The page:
Pay down high interest credit cards.For many households, the best return on your money is to pay down credit card debt. Whether carrying balances at 12 percent or 22 percent, credit card debt is typically the costliest debt households have. Plowing excess cash into repayment of credit card debt is a double-digit, risk-free return because it reduces the outstanding balance and the resulting interest charges. This is a sound move now as credit card rates will only move higher over the next two years.
Use Bankrate.com's debt pay-down calculator to develop a custom, month-by-month plan for repaying your debt.
Begin or increase contributions to a workplace retirement program.While many employers have scaled back or suspended their matching contributions to workplace retirement plans, such as 401(k)s, this is not an excuse to suspend your own. Even if your employer is contributing at a reduced rate, it still represents free money. If they're not, the burden is on your shoulders.
Contributions not only reduce your taxable income now, but your investment goes to work immediately and grows without the headwind of taxes. The regular contributions made with each paycheck represent the best example of dollar-cost averaging, buying fewer shares when values are high but more shares when prices fall.
Another avenue is a Roth 401(k), in which your contributions are made with after-tax dollars but withdrawals in retirement will not be taxed, allowing you to keep your entire nest egg.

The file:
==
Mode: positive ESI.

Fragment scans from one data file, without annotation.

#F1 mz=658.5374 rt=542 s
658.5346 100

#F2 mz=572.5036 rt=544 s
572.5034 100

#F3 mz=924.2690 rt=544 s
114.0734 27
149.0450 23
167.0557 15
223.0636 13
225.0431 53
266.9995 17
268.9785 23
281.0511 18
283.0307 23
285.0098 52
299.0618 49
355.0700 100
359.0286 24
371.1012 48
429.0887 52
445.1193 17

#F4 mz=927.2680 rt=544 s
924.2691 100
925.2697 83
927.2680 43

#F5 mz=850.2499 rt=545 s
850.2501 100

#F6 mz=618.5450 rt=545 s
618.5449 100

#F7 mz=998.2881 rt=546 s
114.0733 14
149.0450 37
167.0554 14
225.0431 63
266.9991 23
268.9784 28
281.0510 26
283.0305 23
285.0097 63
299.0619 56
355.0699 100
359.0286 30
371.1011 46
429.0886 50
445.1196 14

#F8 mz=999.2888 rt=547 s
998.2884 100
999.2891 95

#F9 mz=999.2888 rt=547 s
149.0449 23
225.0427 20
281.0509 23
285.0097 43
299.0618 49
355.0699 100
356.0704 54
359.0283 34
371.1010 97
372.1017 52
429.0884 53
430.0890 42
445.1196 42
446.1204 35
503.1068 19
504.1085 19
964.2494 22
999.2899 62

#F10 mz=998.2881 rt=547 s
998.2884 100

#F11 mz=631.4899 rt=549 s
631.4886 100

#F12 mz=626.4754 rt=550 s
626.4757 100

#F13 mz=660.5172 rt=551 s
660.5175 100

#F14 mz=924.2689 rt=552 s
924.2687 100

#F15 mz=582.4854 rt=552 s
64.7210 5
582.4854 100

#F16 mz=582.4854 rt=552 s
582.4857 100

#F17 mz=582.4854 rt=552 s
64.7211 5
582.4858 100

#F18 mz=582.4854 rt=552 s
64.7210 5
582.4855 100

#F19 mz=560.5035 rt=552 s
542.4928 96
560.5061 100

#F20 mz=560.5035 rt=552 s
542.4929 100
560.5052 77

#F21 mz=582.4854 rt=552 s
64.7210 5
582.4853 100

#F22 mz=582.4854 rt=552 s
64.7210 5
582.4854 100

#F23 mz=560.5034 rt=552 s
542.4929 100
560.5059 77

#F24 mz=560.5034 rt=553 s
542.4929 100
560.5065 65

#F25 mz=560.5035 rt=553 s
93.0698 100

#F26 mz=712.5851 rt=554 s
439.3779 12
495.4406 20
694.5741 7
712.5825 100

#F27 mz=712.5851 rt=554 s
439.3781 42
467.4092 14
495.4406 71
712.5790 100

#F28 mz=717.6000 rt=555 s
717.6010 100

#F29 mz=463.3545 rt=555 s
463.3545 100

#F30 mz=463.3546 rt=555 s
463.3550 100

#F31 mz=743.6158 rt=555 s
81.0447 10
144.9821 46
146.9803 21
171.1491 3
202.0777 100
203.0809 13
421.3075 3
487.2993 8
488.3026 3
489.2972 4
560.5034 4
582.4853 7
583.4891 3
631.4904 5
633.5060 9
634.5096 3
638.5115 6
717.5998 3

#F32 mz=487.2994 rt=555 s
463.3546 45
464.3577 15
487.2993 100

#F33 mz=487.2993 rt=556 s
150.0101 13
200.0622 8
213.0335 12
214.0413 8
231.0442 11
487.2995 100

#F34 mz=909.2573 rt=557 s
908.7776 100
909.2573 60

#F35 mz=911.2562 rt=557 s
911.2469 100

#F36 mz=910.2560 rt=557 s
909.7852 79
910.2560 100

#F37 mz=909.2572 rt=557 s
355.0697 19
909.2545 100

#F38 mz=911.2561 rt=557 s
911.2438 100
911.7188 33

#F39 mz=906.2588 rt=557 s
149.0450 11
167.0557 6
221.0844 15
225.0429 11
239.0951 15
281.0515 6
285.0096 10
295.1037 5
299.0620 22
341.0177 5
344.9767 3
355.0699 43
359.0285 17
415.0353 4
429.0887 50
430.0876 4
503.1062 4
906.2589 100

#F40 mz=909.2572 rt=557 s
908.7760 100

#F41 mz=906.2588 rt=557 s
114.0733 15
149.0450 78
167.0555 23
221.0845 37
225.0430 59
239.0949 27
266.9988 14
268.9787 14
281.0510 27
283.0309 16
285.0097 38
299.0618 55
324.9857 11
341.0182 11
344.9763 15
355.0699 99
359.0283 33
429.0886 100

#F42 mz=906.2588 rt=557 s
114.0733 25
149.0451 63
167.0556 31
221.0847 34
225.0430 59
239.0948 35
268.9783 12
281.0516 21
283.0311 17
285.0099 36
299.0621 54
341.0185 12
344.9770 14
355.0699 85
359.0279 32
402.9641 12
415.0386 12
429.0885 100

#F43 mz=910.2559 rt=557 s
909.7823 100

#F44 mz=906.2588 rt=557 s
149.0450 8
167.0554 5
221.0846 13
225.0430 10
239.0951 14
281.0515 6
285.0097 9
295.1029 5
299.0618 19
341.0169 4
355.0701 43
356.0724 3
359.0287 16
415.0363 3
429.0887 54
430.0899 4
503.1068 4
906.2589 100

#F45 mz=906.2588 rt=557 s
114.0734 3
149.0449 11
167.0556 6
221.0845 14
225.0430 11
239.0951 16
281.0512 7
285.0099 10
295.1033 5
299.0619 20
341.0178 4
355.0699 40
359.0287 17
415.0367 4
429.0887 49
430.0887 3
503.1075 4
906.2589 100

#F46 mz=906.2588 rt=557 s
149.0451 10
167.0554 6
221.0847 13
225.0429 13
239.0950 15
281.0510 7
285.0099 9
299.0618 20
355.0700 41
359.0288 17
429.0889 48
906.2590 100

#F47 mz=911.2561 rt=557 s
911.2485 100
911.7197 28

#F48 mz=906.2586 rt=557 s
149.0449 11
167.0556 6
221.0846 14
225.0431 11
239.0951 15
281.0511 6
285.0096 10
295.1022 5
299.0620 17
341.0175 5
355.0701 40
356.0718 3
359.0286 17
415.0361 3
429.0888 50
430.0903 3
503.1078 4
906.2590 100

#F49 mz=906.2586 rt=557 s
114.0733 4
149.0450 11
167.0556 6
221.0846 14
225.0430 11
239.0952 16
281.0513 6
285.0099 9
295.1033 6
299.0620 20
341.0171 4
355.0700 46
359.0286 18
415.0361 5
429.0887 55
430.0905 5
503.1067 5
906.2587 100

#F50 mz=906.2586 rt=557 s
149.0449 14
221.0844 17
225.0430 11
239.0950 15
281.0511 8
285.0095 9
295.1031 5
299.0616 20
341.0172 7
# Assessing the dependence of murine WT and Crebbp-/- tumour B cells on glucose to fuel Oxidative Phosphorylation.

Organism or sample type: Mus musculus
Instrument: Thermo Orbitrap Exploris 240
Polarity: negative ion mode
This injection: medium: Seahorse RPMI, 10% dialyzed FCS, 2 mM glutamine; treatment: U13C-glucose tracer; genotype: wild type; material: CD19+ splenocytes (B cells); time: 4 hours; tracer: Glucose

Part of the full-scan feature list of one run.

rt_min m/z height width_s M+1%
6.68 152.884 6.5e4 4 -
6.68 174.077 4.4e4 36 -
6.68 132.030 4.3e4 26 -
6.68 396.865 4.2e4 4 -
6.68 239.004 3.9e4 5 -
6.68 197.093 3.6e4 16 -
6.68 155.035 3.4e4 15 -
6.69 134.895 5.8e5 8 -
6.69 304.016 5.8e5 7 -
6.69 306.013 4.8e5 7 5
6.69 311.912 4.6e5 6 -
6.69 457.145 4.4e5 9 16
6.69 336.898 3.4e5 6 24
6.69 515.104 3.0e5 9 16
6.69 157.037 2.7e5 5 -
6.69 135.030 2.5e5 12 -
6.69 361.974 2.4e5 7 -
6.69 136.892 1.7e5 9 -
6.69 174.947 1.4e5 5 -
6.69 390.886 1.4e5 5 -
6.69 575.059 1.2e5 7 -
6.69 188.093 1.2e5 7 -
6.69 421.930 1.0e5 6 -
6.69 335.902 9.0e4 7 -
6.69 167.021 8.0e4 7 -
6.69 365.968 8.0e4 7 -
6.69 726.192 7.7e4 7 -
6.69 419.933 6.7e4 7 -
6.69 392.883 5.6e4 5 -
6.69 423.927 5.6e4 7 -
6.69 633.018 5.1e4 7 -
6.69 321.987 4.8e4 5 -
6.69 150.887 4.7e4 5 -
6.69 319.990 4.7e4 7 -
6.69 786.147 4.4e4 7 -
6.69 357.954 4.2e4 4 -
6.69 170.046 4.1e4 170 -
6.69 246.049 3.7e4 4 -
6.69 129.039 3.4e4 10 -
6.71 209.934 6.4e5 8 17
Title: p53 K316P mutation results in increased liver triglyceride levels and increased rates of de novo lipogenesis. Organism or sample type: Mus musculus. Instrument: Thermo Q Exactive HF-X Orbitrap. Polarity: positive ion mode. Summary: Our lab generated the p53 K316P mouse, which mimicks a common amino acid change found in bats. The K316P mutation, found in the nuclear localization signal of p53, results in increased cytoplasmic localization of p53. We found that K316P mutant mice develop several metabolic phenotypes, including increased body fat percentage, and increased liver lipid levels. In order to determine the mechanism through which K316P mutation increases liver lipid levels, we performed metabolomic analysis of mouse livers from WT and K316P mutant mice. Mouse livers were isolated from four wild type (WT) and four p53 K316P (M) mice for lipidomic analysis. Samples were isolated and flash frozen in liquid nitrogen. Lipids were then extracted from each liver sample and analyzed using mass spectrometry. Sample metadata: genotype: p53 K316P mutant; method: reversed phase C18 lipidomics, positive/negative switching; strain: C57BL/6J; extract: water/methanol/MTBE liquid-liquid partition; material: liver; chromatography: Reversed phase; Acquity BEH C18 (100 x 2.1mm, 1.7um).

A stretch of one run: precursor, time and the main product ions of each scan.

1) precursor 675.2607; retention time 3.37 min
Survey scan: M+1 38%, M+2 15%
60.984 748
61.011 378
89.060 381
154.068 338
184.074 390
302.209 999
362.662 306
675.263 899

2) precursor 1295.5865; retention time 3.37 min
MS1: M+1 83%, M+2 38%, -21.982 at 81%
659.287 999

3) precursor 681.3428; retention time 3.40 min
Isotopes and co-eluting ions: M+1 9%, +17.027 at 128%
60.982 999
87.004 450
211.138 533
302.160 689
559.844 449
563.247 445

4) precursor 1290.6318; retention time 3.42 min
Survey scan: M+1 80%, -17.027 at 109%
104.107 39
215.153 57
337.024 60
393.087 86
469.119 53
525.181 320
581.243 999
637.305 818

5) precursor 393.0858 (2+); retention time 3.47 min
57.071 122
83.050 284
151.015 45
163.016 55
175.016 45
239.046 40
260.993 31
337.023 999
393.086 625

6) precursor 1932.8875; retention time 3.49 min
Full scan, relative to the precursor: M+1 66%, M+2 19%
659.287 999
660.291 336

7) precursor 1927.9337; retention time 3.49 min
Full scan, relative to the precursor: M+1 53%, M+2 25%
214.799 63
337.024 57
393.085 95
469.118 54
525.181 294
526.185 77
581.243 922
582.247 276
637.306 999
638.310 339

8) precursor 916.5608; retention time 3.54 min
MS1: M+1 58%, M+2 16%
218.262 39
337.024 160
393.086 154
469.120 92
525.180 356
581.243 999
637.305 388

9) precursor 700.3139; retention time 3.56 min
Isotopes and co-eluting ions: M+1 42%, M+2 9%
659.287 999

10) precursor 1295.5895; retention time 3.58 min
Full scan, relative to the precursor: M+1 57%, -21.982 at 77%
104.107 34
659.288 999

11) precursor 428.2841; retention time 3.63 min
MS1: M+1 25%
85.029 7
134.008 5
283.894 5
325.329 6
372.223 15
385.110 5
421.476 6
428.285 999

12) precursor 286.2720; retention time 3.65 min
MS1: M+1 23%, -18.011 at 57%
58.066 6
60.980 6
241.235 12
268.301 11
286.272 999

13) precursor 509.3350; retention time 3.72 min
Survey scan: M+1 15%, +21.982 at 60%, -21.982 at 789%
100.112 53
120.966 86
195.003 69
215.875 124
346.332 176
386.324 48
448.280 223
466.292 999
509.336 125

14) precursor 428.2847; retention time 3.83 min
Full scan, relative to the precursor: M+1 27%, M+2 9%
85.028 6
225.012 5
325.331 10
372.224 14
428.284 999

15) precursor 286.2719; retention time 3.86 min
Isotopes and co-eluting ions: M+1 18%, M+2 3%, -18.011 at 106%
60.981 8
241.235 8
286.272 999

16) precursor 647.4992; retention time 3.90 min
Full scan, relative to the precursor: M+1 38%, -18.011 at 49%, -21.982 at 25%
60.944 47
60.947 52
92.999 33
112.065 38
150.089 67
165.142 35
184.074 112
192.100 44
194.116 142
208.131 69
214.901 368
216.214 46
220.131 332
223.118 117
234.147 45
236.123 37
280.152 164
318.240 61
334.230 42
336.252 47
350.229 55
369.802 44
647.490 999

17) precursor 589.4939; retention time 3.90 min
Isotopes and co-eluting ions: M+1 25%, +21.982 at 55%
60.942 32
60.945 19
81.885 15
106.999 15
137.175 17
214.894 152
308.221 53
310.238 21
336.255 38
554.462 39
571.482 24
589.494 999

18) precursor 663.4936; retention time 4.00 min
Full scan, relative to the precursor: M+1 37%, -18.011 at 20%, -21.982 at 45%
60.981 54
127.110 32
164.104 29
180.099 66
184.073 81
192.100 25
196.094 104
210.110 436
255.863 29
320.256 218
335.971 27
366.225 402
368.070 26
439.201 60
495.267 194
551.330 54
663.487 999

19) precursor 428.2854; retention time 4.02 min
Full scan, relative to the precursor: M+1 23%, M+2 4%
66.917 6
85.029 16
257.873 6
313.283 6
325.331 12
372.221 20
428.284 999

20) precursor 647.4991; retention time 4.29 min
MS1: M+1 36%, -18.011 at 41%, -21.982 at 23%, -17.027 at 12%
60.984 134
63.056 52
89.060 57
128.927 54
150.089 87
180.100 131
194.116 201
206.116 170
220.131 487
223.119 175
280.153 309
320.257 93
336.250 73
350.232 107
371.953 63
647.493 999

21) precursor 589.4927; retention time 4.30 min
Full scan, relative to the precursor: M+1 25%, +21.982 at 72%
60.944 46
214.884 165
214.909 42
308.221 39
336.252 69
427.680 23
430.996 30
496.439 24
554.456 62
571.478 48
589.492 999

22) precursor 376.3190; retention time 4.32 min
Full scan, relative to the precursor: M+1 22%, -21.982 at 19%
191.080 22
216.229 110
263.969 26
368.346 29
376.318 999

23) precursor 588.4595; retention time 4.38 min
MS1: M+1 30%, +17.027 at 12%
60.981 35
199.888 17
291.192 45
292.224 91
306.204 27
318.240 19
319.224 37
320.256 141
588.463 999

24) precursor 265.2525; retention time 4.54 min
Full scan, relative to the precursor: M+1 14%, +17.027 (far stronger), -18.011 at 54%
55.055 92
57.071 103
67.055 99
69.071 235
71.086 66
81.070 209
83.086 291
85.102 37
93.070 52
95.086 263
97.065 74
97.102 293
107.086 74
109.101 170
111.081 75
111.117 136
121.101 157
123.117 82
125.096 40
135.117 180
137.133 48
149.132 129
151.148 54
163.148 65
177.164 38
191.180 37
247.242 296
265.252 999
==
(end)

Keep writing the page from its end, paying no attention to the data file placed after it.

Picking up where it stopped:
Make an IRA contribution.If you or your spouse has earned income, you are eligible to contribute to an individual retirement account. Those under age 50 can contribute a maximum of $5,000 and those 50 and older can contribute up to $6,000. You can open an IRA with a bank, credit union, brokerage firm or mutual fund, and invest the contributions as you choose. With an IRA, you can choose investments that aren't available in your workplace retirement plan, such as commodities, individual stocks or certificates of deposit, giving you access to investment options that result in a more diversified portfolio.
A traditional IRA offers tax-deferred growth, while a Roth IRA offers tax free growth of retirement savings.
Convert traditional IRA to a Roth IRA.The new year brings an attractive new opportunity. While the income limits restricting contributions to a Roth IRA remain, the income limit restricting eligibility to convert a traditional to a Roth IRA disappears. This means anyone wanting to convert some or all of their traditional IRA into a Roth can do so, regardless of income. It also means doing it in 2010 is especially appealing because the resulting taxes can be spread over 2011 and 2012. Even though the income limit on Roth contributions remains, you can contribute to a traditional IRA then immediately convert that traditional to a Roth IRA. This is a roundabout way of financing a Roth IRA, even if your income is too high to do so in a direct way.